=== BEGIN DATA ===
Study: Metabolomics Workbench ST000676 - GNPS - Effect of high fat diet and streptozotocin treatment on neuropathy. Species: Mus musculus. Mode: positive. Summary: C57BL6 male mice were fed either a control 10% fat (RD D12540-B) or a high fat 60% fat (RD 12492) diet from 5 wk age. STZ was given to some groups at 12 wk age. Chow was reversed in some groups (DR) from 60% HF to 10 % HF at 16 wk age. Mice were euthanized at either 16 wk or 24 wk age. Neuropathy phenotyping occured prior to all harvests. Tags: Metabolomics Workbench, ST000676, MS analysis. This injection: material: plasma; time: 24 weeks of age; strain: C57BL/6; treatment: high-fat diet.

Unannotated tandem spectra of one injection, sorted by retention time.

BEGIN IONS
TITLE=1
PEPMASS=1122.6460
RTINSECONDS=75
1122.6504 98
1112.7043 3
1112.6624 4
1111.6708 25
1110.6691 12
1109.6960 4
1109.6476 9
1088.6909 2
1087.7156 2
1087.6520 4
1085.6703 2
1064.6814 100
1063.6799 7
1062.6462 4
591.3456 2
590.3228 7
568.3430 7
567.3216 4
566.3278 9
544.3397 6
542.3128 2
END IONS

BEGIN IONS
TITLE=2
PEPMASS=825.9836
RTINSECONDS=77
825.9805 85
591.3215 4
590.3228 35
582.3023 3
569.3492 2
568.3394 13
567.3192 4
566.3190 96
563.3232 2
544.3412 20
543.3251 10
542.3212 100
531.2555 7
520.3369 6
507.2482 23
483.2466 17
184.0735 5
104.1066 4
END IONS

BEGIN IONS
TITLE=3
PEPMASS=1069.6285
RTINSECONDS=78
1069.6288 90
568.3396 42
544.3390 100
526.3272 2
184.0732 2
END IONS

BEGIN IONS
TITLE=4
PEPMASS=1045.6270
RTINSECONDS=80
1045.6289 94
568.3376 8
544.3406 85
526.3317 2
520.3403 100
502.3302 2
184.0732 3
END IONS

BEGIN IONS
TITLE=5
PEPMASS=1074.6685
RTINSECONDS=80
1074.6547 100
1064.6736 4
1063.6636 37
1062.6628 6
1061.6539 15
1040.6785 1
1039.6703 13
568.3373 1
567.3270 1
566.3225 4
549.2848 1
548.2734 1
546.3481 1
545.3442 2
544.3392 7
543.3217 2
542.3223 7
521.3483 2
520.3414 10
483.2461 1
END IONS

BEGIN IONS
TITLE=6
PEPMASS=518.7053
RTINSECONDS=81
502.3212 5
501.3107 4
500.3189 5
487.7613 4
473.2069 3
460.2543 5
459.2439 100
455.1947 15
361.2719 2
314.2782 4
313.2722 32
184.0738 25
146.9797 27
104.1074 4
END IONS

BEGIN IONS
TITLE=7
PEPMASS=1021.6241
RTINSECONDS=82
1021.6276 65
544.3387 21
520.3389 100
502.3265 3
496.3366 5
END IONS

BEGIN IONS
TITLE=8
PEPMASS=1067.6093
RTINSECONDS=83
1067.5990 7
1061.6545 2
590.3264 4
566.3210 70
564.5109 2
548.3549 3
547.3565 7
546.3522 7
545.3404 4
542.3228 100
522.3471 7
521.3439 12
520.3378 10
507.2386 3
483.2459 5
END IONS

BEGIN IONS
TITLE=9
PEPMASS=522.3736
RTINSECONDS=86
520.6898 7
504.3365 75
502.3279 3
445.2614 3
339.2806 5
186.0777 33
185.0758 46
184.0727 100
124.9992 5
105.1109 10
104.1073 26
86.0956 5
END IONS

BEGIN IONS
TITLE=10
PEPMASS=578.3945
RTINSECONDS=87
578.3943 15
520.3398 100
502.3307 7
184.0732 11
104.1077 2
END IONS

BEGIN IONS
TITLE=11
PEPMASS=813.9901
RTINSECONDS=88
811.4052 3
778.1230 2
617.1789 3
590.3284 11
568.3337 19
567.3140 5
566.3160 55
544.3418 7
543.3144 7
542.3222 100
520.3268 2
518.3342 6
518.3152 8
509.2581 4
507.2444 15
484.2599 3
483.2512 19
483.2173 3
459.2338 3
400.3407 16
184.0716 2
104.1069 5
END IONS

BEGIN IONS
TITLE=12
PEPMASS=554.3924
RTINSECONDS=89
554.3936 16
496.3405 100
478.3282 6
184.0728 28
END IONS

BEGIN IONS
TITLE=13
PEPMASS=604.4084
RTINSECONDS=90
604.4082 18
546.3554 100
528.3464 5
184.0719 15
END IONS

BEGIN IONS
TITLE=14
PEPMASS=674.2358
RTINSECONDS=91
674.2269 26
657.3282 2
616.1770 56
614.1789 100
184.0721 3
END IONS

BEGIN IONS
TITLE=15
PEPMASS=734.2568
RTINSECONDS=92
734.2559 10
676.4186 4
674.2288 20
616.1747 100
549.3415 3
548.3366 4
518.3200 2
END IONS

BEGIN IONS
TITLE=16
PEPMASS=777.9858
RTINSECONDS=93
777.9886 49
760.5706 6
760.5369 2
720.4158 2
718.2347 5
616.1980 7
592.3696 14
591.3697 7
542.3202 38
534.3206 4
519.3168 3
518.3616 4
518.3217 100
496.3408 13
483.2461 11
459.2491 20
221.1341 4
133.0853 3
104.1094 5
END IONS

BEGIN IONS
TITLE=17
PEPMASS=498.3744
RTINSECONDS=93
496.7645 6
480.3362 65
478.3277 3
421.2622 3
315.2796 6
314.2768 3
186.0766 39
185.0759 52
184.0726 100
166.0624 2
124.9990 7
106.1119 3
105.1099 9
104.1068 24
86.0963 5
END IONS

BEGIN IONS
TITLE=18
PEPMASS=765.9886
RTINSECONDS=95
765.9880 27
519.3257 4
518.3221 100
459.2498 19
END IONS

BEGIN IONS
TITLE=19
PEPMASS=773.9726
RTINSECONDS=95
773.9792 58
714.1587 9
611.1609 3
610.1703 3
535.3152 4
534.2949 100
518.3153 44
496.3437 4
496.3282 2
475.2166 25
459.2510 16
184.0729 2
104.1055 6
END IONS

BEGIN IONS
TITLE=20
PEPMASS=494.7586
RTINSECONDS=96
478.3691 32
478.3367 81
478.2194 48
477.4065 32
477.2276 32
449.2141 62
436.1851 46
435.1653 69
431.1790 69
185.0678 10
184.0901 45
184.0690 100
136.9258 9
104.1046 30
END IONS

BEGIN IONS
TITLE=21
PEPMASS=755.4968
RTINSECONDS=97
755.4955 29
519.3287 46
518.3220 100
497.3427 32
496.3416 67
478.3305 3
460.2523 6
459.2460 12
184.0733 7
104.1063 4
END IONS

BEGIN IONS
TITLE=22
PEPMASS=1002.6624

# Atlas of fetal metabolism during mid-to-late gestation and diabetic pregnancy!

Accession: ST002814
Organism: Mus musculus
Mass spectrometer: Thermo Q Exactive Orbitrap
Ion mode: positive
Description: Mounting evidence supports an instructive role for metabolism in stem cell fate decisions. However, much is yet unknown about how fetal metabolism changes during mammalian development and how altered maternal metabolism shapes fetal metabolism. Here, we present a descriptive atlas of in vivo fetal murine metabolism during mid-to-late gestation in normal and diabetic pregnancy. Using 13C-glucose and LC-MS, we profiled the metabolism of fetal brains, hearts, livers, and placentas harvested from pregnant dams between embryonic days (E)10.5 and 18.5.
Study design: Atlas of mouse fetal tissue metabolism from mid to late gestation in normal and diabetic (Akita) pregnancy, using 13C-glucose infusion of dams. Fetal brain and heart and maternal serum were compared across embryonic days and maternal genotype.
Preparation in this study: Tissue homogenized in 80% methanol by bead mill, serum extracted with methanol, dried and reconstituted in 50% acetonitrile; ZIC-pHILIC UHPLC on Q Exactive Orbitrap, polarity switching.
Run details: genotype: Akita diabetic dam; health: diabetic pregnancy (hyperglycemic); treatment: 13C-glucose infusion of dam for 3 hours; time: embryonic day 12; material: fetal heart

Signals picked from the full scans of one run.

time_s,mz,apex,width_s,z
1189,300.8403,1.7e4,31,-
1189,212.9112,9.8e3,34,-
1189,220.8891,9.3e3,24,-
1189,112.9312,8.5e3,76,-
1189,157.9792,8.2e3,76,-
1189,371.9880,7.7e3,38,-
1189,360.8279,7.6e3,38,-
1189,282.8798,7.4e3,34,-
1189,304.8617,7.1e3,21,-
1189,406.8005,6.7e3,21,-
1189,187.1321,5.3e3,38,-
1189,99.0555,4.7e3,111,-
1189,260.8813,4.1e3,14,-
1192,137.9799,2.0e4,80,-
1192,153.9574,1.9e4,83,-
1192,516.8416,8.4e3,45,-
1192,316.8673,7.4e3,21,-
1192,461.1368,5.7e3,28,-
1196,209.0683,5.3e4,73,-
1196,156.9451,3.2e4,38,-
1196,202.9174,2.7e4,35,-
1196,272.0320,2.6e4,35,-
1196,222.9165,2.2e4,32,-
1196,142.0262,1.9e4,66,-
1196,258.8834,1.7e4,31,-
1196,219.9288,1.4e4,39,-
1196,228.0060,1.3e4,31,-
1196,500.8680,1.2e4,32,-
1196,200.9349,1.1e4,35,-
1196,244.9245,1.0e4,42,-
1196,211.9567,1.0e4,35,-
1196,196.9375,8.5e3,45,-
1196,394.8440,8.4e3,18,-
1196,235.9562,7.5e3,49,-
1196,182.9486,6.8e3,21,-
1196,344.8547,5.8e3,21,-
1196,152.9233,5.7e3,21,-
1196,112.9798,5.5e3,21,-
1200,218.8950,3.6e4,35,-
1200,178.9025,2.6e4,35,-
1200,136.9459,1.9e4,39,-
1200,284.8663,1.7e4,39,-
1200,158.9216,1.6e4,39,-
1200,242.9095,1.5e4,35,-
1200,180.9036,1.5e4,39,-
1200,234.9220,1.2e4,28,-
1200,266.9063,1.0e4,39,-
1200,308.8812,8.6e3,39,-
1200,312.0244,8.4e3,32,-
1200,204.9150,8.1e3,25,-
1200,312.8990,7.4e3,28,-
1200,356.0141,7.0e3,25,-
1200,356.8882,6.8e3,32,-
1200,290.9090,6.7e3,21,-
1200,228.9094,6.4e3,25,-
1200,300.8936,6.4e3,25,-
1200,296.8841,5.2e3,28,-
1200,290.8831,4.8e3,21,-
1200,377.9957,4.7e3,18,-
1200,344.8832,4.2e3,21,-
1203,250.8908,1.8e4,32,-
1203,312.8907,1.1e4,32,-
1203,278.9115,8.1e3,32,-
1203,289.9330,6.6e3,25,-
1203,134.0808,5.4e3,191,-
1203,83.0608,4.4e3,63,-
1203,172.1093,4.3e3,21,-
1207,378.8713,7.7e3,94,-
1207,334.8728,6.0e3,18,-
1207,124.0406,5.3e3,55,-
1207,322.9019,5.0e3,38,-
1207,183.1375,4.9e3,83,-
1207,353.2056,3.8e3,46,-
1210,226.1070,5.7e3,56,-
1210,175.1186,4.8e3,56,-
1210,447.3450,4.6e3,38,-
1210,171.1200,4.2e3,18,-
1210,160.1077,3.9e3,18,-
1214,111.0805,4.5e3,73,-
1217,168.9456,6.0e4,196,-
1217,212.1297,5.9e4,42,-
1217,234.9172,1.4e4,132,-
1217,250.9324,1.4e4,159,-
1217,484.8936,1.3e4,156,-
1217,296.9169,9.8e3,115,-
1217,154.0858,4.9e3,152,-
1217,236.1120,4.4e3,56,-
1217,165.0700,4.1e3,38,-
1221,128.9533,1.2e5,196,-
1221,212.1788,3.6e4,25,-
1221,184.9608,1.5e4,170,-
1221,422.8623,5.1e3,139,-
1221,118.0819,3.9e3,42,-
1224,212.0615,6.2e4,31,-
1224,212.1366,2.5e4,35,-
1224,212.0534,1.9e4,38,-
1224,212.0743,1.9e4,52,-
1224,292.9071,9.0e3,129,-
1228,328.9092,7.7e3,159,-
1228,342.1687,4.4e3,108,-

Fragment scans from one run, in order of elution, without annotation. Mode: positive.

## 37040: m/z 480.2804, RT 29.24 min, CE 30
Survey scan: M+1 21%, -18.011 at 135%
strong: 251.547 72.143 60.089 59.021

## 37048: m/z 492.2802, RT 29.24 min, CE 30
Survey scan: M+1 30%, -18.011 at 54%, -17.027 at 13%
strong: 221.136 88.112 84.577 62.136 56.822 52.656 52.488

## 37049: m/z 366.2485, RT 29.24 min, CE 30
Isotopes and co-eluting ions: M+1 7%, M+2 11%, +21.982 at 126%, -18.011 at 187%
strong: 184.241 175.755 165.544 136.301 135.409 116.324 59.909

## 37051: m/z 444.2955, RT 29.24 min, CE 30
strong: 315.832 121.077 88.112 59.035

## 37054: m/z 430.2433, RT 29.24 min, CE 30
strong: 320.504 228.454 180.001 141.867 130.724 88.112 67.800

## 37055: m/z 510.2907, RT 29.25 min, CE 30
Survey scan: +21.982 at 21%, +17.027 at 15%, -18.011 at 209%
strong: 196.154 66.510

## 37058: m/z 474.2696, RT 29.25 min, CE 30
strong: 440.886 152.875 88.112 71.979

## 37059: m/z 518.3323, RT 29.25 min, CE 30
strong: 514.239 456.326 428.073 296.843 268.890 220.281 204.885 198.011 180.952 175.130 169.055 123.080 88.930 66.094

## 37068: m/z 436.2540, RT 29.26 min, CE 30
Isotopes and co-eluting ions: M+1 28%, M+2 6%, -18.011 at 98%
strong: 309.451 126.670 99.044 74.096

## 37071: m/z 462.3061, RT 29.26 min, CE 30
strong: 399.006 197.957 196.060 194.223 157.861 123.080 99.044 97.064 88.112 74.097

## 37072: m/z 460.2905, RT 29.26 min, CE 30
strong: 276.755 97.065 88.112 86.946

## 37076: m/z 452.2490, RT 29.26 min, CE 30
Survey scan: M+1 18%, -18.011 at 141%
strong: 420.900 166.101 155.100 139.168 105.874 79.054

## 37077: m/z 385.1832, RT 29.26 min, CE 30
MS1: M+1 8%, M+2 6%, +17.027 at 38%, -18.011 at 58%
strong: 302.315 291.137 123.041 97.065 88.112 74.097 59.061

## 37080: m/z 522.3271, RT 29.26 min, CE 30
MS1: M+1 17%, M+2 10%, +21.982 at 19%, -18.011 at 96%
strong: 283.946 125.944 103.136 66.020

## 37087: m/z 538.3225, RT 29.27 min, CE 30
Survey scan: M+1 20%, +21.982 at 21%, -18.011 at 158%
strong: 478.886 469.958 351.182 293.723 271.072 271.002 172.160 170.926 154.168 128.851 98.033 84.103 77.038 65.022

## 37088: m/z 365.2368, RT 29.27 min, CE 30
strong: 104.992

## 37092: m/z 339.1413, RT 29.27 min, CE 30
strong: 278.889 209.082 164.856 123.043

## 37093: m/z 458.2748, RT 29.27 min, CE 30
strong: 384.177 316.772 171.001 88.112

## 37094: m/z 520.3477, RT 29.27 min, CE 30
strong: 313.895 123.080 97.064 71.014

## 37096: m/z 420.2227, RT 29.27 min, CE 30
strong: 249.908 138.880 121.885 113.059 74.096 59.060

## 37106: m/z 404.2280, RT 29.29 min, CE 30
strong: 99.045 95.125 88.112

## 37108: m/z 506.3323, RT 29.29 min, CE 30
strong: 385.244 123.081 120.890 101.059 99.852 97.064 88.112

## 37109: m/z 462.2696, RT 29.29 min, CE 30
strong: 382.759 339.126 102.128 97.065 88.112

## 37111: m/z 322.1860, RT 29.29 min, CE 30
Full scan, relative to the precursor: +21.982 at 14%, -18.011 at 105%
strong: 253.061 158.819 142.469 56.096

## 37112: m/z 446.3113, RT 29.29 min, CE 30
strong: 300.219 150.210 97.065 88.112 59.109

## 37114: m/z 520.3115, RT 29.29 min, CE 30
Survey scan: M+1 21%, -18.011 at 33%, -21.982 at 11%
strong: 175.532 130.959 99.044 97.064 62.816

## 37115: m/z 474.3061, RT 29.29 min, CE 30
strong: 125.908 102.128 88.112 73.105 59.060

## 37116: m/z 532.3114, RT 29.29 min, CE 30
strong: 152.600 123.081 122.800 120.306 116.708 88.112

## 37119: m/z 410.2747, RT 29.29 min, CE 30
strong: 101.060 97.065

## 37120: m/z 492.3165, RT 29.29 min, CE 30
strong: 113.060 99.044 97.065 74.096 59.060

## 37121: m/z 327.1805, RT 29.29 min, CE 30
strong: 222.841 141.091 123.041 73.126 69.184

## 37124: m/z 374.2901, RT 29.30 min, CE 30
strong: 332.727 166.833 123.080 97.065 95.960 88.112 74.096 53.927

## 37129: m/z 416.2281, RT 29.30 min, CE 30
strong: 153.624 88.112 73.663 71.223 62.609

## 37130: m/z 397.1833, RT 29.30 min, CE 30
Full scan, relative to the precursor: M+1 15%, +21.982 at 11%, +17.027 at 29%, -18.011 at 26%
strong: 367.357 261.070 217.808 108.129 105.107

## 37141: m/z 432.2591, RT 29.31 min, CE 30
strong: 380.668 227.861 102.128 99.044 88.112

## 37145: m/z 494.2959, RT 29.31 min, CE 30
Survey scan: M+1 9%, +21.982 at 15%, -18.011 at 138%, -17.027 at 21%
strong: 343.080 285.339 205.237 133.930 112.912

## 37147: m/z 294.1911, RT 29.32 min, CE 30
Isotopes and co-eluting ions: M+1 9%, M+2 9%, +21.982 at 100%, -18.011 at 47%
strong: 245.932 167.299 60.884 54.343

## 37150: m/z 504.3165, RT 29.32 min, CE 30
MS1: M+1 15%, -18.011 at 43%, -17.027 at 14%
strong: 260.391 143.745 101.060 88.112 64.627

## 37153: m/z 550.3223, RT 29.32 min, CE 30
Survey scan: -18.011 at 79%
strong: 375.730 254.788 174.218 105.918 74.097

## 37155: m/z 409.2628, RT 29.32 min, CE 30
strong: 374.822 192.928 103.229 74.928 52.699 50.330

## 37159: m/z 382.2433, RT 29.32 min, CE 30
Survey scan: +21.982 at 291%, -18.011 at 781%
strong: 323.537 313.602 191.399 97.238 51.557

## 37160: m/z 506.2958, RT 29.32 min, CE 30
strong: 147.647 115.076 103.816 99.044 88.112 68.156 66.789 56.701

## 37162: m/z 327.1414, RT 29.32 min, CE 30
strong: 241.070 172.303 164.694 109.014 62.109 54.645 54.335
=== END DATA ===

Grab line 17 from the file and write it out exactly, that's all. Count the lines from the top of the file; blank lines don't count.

1085.6703 2